Late on Sunday afternoon New South Wales battalions were sent in to clear the wood south of Villers, and establish a line, on a spur south-east of the woods, to assist the British forces. This was accomplished in a most gallant manner, dismounted cavalry, with machine-guns, helping our men. The enemy advance guards did not care to meet the Australian bayonets, and fell back on their main positions. Our line there is now well established.


Senator Pearce, the Minister for Defence, has despatched the following message to General Sir William Birdwood:-

"Australia looks with confidence to her splendid sons worthily to uphold the glorious traditions they have created by their courage and constancy, and feels sure that they will fight manfully for the protection of their flag and country.

"The parents and relations of our soldiers are watching with anxiety but confidence the great struggle for human liberty and freedom in which they are engaged."


Private Fred Turnbull, youngest son of Mr. Paul Turnbull of Belmont, was welcomed home last Saturday night, the function being presided over by Mr. M. H. Simpson. Mr. Simpson extended a welcome to the returned soldier, and called on Mrs. Davidson to present him with a gold medal as a token of appreciation of his services. Mrs. Davidson, on behalf of the residents of Belmont, asked his acceptance of the gift, and she trusted that he would be long spared to wear the medal. Messrs. Davidson, Hall, Valentine, and Merrit spoke in eulogistic terms of the returned soldier. The latter emphasised the fact that there are numbers of weekend cottages in Belmont, which many of our returned soldiers, who are in search of health, would be glad to occupy for a while. He had a cottage at Swansea, and for the past eighteen months its doors had been open to returned soldiers gratis. He hoped that those who owned seaside residences in Belmont would do likewise. Musical items were rendered and the refreshments were in the hands of the Red Cross ladies.


Mrs. James Belford, of Fassifern, has received from the Director of Graves Registration a photograph of the grave of her late son, Lance-corporal Eldred J. (Jack) Belford. The grave is marked by a cross inscribed, "Erected by his Comrades." Its appearance, and the flowers growing on it, evidence the care that is being taken of the resting places of Australian soldiers. The comrades of Lance-corporal Belford erected the cross immediately after his burial.


A welcome home was tendered to Private James Melanophy and Sapper Andrew Dodds, in the institute hall on Saturday evening. Mr. T. W. Kennaway, president of the patriotic committee, in extending a welcome home to the guests, said they had done their duty, and those simple words conveyed much. Private Melanophy had returned to the front after twice being severely wounded, and he trusted that he and his comrade, Sapper Dodds, would find restored health in their return home. Mr. E. Humble also spoke in admiration of the guests, Mrs. G. Blatchford, president of the Killingworth branch of the Red Cross, presented Private Melanophy and Sapper Dodds with the Killingworth people's gold medal, bearing the usual inscription. Miss West, on behalf of the Girls' League, also tendered a welcome. In a few words the returned soldiers expressed their appreciation of their welcome. A short musical programme was given during the proceedings. Tea and refreshments were served by the ladles' committee, and the remainder of the evening was spent in dancing.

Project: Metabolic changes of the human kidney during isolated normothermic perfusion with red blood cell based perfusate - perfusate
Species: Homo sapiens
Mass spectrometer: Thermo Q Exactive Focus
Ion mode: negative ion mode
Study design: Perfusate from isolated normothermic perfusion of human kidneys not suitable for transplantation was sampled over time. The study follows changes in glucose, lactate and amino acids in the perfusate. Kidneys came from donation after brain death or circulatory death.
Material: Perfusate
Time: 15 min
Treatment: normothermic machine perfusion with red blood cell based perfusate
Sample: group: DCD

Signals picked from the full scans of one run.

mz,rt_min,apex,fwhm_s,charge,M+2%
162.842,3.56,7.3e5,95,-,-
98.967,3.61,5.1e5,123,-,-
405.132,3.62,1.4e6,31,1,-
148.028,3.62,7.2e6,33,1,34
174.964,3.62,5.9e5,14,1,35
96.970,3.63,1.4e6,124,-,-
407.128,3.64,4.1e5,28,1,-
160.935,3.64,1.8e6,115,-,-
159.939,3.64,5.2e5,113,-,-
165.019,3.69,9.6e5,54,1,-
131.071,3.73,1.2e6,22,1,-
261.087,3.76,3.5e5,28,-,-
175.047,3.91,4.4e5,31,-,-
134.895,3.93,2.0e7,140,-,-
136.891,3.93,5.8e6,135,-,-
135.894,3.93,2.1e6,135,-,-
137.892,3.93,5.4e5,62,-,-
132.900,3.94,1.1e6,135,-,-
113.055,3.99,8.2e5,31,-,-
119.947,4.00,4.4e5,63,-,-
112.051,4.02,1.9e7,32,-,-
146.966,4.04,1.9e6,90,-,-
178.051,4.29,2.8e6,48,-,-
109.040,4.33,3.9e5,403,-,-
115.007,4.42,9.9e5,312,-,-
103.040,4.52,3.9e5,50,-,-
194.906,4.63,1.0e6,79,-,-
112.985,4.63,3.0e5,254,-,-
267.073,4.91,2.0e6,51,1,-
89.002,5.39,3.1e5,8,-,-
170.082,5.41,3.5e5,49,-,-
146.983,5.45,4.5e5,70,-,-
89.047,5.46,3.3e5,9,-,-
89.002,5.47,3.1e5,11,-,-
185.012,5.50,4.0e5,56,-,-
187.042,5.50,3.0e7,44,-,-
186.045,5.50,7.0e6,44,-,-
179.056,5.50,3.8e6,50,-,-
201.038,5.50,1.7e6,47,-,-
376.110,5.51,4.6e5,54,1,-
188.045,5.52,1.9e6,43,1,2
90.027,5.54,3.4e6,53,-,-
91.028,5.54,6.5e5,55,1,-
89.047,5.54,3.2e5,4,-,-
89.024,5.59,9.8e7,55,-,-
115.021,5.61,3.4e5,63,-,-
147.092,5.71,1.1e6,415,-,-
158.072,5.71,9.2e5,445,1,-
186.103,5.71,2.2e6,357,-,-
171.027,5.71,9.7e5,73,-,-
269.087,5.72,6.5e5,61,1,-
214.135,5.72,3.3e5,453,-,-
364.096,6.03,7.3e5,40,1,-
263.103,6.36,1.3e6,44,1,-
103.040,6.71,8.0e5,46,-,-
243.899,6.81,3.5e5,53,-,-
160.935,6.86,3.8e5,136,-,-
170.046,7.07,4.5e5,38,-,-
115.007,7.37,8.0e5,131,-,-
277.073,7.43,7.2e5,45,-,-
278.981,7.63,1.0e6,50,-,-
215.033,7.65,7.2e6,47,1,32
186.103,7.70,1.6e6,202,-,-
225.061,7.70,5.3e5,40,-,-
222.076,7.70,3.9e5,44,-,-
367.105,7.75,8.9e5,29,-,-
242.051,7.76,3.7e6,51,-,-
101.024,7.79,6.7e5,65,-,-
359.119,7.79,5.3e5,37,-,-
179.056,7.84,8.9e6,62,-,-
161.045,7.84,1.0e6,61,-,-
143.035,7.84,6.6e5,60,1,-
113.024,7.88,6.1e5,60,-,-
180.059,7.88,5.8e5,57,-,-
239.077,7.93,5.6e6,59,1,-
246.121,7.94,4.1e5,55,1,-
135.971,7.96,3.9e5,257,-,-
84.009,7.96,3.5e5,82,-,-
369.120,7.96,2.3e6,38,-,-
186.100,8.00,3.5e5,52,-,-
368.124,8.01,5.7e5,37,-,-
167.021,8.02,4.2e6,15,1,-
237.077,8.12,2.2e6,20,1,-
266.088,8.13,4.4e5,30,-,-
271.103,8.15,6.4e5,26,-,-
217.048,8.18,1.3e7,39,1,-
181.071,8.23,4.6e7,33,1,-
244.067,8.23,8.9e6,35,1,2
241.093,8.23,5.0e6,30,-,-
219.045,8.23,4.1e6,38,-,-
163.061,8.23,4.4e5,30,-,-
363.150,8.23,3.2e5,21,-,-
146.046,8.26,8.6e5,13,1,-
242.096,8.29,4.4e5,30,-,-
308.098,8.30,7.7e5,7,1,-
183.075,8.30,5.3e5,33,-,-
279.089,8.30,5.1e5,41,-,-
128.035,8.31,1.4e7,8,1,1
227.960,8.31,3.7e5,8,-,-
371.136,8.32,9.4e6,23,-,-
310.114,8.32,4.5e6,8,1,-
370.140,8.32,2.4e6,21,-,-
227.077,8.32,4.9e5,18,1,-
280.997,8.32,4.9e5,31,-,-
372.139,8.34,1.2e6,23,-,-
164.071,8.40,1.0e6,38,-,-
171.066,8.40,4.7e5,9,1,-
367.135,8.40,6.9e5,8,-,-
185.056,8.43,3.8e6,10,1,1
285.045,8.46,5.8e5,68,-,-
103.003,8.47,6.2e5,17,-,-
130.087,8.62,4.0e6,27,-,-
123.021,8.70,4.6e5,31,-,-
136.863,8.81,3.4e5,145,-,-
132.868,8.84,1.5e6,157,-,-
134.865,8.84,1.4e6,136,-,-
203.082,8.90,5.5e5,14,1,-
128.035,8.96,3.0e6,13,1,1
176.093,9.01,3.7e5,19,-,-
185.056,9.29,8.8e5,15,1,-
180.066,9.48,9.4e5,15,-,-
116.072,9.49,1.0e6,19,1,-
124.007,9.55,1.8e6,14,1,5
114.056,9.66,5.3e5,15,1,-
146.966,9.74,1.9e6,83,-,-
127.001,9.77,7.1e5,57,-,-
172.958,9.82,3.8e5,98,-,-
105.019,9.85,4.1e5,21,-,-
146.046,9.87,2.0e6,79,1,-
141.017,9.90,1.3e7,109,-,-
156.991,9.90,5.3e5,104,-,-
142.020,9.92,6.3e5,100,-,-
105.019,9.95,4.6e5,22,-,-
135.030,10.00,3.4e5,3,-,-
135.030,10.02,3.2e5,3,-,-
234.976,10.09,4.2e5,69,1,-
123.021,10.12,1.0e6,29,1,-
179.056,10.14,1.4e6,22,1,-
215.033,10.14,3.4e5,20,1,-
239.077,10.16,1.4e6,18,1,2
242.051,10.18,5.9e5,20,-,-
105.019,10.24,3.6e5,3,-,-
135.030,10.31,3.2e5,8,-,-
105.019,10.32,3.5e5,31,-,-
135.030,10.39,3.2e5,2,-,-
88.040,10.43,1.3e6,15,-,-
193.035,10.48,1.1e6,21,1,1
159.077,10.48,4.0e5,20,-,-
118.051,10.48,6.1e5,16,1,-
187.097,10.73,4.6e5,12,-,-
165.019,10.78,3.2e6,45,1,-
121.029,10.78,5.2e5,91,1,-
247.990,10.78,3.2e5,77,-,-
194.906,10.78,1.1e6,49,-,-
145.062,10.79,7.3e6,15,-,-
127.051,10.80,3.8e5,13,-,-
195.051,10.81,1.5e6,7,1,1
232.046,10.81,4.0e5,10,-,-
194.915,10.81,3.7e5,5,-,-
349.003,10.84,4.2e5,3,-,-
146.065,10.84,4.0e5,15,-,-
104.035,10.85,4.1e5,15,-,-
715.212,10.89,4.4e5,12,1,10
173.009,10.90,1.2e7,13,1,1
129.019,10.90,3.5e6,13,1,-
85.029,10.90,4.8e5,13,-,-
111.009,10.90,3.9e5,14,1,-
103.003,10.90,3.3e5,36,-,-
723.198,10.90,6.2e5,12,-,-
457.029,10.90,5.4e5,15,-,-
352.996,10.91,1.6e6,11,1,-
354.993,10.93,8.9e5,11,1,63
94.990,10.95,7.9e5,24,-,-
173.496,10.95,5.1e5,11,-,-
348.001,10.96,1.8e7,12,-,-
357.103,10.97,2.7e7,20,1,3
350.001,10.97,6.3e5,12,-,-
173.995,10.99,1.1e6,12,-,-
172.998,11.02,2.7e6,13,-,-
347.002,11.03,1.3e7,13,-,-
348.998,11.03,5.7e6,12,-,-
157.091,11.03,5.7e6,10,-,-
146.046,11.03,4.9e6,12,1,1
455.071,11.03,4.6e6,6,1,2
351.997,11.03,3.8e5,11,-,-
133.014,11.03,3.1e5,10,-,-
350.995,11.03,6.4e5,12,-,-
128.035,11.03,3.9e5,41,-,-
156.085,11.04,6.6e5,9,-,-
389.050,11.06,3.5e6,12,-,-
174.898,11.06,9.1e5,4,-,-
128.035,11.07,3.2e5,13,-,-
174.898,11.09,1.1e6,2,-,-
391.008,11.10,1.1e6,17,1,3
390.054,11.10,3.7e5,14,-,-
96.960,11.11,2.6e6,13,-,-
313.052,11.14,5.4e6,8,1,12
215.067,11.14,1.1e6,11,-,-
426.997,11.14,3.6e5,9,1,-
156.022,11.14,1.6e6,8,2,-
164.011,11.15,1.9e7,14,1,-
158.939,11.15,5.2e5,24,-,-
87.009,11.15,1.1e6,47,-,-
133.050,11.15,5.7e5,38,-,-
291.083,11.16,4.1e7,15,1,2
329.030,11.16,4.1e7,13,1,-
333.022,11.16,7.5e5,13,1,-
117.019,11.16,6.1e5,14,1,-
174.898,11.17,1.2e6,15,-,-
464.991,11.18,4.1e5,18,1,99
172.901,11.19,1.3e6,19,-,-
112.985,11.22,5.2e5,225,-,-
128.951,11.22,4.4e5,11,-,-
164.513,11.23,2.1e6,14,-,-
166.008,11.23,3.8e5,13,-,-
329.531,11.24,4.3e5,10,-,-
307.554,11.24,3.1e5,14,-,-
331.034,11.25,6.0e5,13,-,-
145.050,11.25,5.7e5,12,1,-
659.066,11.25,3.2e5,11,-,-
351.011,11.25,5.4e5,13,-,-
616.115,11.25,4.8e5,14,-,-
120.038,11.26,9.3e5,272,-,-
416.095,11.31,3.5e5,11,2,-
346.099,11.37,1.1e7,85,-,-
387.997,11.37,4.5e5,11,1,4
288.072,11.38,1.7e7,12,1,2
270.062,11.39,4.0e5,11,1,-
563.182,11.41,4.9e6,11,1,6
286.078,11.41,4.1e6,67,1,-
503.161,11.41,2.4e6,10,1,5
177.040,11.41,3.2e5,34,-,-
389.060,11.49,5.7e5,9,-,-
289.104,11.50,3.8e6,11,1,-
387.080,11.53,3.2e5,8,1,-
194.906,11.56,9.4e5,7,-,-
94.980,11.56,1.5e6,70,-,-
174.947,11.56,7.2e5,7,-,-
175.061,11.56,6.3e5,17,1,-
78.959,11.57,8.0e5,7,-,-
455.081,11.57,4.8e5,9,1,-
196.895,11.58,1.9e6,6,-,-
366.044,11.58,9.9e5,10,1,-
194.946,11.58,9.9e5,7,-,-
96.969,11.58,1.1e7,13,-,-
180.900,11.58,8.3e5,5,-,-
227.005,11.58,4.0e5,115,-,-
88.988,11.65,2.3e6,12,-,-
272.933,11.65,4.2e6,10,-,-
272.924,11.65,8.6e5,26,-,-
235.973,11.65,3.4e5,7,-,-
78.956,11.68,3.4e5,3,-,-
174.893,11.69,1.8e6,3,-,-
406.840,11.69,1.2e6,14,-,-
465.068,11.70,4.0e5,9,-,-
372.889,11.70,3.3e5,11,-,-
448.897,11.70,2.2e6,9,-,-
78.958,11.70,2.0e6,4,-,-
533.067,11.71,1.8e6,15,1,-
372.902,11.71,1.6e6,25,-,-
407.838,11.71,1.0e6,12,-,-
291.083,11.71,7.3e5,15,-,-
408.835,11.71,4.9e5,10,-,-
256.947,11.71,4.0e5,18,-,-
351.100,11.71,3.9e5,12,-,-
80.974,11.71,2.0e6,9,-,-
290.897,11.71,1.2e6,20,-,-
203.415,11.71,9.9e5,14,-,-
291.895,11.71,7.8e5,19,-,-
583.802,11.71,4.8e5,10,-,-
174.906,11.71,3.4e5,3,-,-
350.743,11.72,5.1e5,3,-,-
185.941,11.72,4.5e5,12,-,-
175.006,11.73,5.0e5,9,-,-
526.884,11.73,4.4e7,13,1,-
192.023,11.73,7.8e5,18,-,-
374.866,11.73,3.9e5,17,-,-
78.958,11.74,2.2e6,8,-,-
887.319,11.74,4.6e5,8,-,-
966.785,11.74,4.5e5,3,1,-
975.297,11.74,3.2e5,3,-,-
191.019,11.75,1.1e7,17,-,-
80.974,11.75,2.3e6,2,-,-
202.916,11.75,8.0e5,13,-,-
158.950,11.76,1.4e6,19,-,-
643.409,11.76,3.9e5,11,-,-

Mr. A. Galloway has arranged to take a motion picture of parents, wives, and children of soldiers on active service, to be sent with the Kurri War Chest Day film, to the various camps in England. He intends to take a close up picture, so that the soldiers may recognise their loved ones at home. The Kurri Kurri picture will be taken at the Kurri Kurri Public School at 4 p.m. on Saturday, and the Weston picture in Station Street, at 3.30 p.m. on the same day. Mr. Galloway is defraying the whole cost of the work as his tribute to the Kurri and Weston soldiers.


John Maxwell Brealey, Farley; John Thomas Crooks, West Maitland; Samuel Kearines, East Maitland; Roy George Maher, Hexham; Edward John Neale, Cessnock; Albert Victor Petersen, New Lambton; William George Phillips, Merewether; David Gordon Ramsay, Newcastle; Sydney George Sharp, New Lambton; Robert Smith, Wickham; Reginald Herbert Winter, East Maitland.


Pte David Bone, Hamilton West; Pte Edward John Bounds, Cooks Hill; Pte William Bowden, Carrington; Pte Ernest Clark, Newcastle; Pte Samuel Cleary, Broadmeadow; Pte Leslie Clouten, Toronto; Cpl John Connell, Waratah; Pte Joseph Coussons, Weston; Pte Vincent Clive Crosbie, Mayfield; Pte William Frank Cush, West Maitland; Dvr Raymond Francis Dempsey, Mosquito Island; Pte Robert Dickinson, Weston; Cpl George Thomas Donnelly, Muswellbrook; Sgt George Lang Duthie, Wickham; Sgt Kenneth Ellicott, West Maitland; Pte Aubrey Joseph Elliott, The Junction; Pte George Fellows, Dungog; Pte Henry William Garland, Largs; Sgt Archie Daniel Garred, Raymond Terrace; Pte Reginald Bateman Goad, New Lambton; Pte Folsch Newenham Grant, Stroud; Pte Roy Frederick Hallett, Whittingham; Cpl Samuel James Hanna, Wickham; Cpl Thomas Edward Harrison, Muswellbrook; Pte Frank Noel Hinde, South Singleton; Pte Ryder Nash Horton, Newcastle; Pte Albert Andrew Jones, Newcastle; L/Cpl Norman Kay, West Maitland; Pte Hercules George Leard, Kars Springs; Pte William Arthur Lee, Gloucester; Lieut Herbert Harold Maynard, Morpeth; Lieut James Glen McDonald, Abermain; Pte John Mills, Boolaroo; Pte Robert Minto, West Wallsend; Pte Harold Foster Moore, Redhead; Pte Samuel John Moore, Gloucester; Pte Harold Murray, Wickham; Pte Henry Nancarrow, Newcastle; Pte John Francis Naughtin, West Wallsend; Sgt John Patrick O'Brien, Teralba; Pte Francis Parry, Boolaroo; L/Cpl Robert Paterson, Abermain; Pte Stanley Penfold, Hexham; Pte John Asall Thomas Perkins, Newcastle; Pte Archibald Daniel Poole, Cessnock; Pte Charles William Potter, Stanford Merthyr; Pte John Joseph Proctor, Cooks Hill; Pte Walter John Redman, Jerrys Plains; Pte Stephen Ernest Sampson, Kurri Kurri; Pte James Alfred Searle, Newcastle; Pte John Thomas Smith, West Maitland; L/Cpl Wallace Laurie Warren, Newcastle; Pte Edgar Roy Waters, Yarramalong; Lieut Leslie James West, Merewether; Pte Henry Charles Williams, Muswellbrook.

David Dial OAM is a Hunter Valley-based military historian. Follow David's research at facebook.com/HunterValleyMilitaryHistory